Colloquia are held on Fridays at 11:30 a.m. in Cullimore Lecture Hall II, unless noted otherwise. Refreshments are served at 11:30 am. For questions about the seminar schedule, please contact Yassine Boubendir.
To join the Applied Mathematics Colloquium mailing list visit https://groups.google.com/a/njit.edu/forum/?hl=en#!forum/math-colloquium/join (Google Profile required). To join the mailing list without a Google Profile, submit the seminar request form.
|Date||Speaker, Affiliation, and Title||Host|
|January 20||Brittany Froese, NJIT
Meshfree Finite Difference Methods for Fully Nonlinear Elliptic Equations
The relatively recent introduction of viscosity solutions and the Barles-Souganidis convergence framework have allowed for considerable progress in the numerical solution of fully nonlinear elliptic equations. Convergent, wide-stencil finite difference methods now exist for a variety of problems. However, these schemes are defined only on uniform Cartesian meshes over a rectangular domain. We describe a framework for constructing convergent meshfree finite difference approximations for a class of nonlinear elliptic operators. These approximations are defined on unstructured point clouds, which allows for computation on non-uniform meshes and complicated geometries. Because the schemes are monotone, they fit within the Barles-Souganidis convergence framework and can serve as a foundation for higher-order filtered methods. We present computational results for several examples including problems posed on random point clouds, computation of convex envelopes, obstacle problems, non-continuous surfaces of prescribed Gaussian curvature, and Monge-Ampere equations arising in optimal transportation.
|January 27||Andrew Comech, Texas A&M University
Stability of Solitary Waves in the Nonlinear Dirac Equation
We discuss stability of solitary waves in the nonlinear Schroedinger equation and in nonlinear Dirac equation. We prove that weakly relativistic solitary waves in thenonlinear Dirac equation are spectrally stable in the case of NLS-subcritical nonlinearity: that is, the linearization at a solitary wave has purely imaginary spectrum.
|February 3||Douglas Wright, Drexel University
Traveling Waves in Diatomic Fermi-Pasta-Ulam-Tsingou Lattices
Consider an infinite chain of masses, each connected to its nearest neighbors by a (nonlinear) spring. This is an FPUT lattice. In the instance where the masses are identical, there is a well-developed theory on the existence, dynamics and stability of solitary waves and the system has come to be one of the paradigmatic examples of a dispersive nonlinear equation. In this talk, I will discuss recent rigorous results of mine (together with T. Faver, A. Hoffman, R. Perline, A. Vainchstein and Y. Starosvetsky) on the existence of traveling waves in the setting where the masses alternate in size. In particular I will address in the limit where the mass ratio tends to zero. The problem is inherently singular and as such the existence theory becomes rather complicated. In particular, we find that the traveling waves are not true solitary waves but rather "nanopterons," which is to say, waves which asymptotic at spatial infinity to very small amplitude periodic waves. Moreover, we can only find solutions when the mass ratio lies in a certain open set. The difficulties in the problem all revolve around understanding Jost solutions of a nonlocal Schrodinger operator in its semi-classical limit.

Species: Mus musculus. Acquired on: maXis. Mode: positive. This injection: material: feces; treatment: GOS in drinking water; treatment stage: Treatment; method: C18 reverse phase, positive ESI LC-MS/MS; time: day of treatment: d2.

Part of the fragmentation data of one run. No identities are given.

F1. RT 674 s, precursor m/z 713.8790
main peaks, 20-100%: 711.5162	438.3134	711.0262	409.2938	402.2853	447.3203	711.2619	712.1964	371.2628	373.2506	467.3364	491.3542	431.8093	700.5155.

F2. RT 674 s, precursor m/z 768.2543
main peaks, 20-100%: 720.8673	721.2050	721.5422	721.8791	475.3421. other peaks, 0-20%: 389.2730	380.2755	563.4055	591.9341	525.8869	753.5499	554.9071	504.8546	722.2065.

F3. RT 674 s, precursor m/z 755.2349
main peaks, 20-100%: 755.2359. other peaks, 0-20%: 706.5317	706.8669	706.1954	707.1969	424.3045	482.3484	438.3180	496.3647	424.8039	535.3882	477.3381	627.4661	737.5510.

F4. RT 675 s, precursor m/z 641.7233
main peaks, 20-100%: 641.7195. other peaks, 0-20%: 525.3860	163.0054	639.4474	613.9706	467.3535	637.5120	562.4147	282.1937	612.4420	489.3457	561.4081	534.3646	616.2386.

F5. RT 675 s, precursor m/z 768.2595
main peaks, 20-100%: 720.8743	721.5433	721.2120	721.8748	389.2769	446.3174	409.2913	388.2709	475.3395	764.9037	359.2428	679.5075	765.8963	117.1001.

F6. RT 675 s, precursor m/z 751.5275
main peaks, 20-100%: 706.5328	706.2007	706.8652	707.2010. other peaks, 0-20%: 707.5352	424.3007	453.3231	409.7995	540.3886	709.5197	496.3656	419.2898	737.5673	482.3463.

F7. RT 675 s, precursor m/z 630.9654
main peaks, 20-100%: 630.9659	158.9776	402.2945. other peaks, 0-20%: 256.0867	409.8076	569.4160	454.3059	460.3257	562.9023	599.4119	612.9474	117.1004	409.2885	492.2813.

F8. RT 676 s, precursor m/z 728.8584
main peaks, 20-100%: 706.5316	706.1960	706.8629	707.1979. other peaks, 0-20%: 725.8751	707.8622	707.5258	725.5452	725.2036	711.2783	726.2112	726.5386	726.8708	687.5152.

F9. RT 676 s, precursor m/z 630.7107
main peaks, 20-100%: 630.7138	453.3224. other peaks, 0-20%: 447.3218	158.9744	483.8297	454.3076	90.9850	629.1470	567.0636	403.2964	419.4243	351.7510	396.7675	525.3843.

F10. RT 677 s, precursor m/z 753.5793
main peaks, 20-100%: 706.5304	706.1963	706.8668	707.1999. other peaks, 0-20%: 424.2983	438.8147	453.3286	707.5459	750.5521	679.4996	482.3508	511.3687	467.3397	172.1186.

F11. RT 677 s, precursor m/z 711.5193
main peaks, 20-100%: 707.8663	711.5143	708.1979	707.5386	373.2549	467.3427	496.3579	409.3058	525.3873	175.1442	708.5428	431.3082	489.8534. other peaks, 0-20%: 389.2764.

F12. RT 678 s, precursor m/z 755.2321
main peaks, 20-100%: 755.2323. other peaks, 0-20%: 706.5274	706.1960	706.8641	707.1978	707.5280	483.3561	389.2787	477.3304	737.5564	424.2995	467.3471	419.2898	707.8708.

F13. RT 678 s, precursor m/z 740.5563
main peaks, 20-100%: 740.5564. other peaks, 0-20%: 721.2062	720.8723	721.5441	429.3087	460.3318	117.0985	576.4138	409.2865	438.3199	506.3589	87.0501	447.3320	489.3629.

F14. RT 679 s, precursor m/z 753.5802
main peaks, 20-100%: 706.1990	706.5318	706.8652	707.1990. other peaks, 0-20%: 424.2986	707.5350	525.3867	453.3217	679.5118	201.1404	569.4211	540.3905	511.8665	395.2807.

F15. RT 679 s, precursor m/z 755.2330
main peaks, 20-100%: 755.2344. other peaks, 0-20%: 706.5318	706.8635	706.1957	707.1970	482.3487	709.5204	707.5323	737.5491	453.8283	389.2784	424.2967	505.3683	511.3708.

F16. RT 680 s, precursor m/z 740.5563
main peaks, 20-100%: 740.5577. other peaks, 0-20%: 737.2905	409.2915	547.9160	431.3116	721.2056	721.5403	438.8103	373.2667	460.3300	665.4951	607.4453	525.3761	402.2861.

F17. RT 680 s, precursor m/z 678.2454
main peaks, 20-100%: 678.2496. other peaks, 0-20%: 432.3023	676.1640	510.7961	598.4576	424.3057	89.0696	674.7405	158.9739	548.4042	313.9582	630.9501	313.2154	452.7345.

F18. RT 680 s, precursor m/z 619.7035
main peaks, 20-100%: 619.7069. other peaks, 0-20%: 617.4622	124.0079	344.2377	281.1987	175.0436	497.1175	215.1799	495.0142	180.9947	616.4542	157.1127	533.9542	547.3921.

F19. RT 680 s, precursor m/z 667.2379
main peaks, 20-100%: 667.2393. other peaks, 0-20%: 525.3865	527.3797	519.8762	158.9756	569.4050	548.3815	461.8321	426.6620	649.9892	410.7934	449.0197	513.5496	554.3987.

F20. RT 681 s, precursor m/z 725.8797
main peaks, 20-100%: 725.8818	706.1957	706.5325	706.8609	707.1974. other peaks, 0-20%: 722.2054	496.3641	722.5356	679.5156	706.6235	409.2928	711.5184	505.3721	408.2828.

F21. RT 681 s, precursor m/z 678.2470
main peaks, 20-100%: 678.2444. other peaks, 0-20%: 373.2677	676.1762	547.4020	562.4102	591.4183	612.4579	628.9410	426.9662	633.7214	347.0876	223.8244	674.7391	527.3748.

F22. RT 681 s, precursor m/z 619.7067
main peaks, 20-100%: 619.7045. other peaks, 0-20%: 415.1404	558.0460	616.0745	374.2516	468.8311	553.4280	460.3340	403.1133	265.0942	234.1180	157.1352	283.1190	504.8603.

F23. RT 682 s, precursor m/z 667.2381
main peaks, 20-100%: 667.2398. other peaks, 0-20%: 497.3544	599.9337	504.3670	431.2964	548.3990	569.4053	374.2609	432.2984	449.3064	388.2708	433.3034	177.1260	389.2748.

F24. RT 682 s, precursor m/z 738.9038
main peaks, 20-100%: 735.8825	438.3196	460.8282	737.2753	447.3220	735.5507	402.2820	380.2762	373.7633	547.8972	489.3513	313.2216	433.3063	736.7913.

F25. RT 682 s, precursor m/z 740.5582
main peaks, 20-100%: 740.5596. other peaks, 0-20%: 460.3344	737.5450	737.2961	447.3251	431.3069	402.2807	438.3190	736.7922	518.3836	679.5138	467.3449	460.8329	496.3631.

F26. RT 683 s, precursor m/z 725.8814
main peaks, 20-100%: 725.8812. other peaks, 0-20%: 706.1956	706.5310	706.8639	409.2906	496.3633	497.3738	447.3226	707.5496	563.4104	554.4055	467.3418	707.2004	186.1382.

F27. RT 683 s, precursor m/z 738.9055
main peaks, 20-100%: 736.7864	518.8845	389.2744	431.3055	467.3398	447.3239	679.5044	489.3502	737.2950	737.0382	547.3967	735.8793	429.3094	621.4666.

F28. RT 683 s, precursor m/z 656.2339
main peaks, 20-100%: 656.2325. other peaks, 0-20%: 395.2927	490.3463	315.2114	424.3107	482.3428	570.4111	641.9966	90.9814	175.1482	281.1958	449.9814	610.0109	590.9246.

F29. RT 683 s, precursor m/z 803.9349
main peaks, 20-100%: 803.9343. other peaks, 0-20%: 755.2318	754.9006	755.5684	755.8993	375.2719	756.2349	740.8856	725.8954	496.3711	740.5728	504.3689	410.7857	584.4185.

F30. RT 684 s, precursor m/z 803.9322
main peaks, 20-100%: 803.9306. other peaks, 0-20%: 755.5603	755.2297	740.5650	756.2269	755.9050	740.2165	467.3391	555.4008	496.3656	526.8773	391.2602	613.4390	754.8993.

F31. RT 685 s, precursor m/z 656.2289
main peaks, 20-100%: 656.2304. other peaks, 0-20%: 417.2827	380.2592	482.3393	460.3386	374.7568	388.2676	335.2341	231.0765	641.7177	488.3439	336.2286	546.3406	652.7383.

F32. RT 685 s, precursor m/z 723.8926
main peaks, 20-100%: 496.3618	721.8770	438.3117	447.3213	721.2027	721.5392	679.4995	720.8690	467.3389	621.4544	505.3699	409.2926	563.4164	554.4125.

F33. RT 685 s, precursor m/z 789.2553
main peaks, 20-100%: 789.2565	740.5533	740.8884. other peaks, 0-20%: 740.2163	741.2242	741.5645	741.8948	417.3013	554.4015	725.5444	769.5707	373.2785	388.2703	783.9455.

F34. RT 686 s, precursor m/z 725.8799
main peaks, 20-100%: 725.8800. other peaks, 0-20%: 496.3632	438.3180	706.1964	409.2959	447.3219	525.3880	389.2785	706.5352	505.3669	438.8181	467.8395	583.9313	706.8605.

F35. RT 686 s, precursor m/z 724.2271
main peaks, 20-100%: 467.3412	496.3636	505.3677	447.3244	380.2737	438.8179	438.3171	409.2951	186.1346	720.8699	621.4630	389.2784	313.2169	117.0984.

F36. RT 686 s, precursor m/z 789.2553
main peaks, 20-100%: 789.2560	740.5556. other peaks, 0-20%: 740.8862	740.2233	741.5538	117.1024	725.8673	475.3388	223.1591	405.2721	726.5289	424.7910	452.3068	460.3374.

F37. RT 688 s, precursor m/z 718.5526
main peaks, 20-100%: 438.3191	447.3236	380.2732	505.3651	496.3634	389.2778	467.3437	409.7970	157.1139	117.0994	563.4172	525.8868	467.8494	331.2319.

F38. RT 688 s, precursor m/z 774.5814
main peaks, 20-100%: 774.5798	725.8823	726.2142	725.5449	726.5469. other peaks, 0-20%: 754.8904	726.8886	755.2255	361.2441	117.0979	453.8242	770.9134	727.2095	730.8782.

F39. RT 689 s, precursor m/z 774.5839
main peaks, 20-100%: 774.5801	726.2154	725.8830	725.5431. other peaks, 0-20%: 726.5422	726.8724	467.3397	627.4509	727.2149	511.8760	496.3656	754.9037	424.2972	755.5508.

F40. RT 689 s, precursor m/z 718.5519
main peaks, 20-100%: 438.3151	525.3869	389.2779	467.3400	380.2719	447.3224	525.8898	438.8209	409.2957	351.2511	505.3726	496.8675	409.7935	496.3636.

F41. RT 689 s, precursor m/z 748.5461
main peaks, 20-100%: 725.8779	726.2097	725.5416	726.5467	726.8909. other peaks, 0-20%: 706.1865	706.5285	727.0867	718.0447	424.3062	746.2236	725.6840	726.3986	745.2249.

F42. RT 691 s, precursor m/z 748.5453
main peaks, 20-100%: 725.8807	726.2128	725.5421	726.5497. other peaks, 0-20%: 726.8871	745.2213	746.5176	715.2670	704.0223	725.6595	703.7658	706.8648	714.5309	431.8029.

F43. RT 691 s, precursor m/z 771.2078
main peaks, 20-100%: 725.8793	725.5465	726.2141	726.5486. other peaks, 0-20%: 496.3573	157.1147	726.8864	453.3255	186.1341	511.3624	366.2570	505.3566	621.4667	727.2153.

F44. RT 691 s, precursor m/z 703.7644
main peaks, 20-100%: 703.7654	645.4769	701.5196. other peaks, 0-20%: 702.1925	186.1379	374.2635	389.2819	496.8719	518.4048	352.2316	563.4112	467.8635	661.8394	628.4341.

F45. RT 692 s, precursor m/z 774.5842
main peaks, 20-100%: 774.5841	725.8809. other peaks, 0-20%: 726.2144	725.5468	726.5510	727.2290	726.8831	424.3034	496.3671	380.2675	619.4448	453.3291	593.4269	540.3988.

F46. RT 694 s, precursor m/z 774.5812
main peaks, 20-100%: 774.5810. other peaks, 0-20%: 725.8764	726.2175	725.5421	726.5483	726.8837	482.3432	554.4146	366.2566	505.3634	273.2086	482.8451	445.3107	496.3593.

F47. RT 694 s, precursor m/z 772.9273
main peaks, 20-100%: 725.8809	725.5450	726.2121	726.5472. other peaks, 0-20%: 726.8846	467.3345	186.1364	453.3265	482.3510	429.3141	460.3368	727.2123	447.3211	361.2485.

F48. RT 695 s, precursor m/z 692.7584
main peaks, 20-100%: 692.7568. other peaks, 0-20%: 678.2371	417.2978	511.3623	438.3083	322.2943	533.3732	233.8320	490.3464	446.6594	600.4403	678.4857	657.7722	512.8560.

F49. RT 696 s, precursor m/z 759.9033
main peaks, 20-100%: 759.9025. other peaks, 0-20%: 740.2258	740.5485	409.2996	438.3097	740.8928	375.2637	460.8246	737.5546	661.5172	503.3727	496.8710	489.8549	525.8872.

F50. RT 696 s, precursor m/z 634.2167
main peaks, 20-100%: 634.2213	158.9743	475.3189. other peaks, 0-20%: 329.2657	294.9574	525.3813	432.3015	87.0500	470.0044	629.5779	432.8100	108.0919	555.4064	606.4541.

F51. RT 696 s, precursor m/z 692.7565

|February 10||Mark Hoefer, University of Colorado at Boulder
Localized traveling wave solutions termed solitons are one of the most prominent and admired features of nonlinear, dispersive partial differential equations. Recent years have witnessed a rising interest, both mathematically and physically, in another class of solutions: dynamically expanding, oscillatory nonlinear wave structures called dispersive shock waves (DSWs). A DSW can be viewed as the spatially extended counterpart of a soliton and the dissipationless counterpart of a viscous shock wave. Just like their soliton cousin, DSWs have been observed in a wide range of physical wave systems from geophysical fluids and superfluids to intense light propagation. From soliton-DSW hydrodynamic tunneling to non-classical DSWs in non-convex media, this talk will present some of the latest mathematical and experimental results on DSWs.
|February 17||Sean Sun, Johns Hopkins University
Water Dynamics in Cell Mechanics
Water plays a fundamental role in many aspects of cell dynamics. From fundamental considerations as well as recent microfluidic experiments, it is now clear cell shape changes and cell movement can be driven by water as well as actomyosin dynamics. The water-driven mode of cell migration is mediated by osmotic pumping of ions (osmotic engine model) across the cell membrane, and is especially important in cancer metastasis. It is not clear what determines the relative contributions of actin and water to the observed cell movement. Here, we develop a 2-phase hydrodynamic model of cell migration, incorporating actin flow and water flow, frictional forces from cell adhesions, and movement of the cell membrane. When all of the mechanical forces are considered, we find that the frictional resistance experienced by the migrating cell can determine the relative contribution of actin and water to the observed cell speed. More generally, osmotic regulation is an important aspect of cell mechanical behavior, and determines slow deformation mechanics of tissue cells. We find that there is a feedback control system that couples membrane tension to actomyosin contraction, which explains how cells respond to mechanical forces.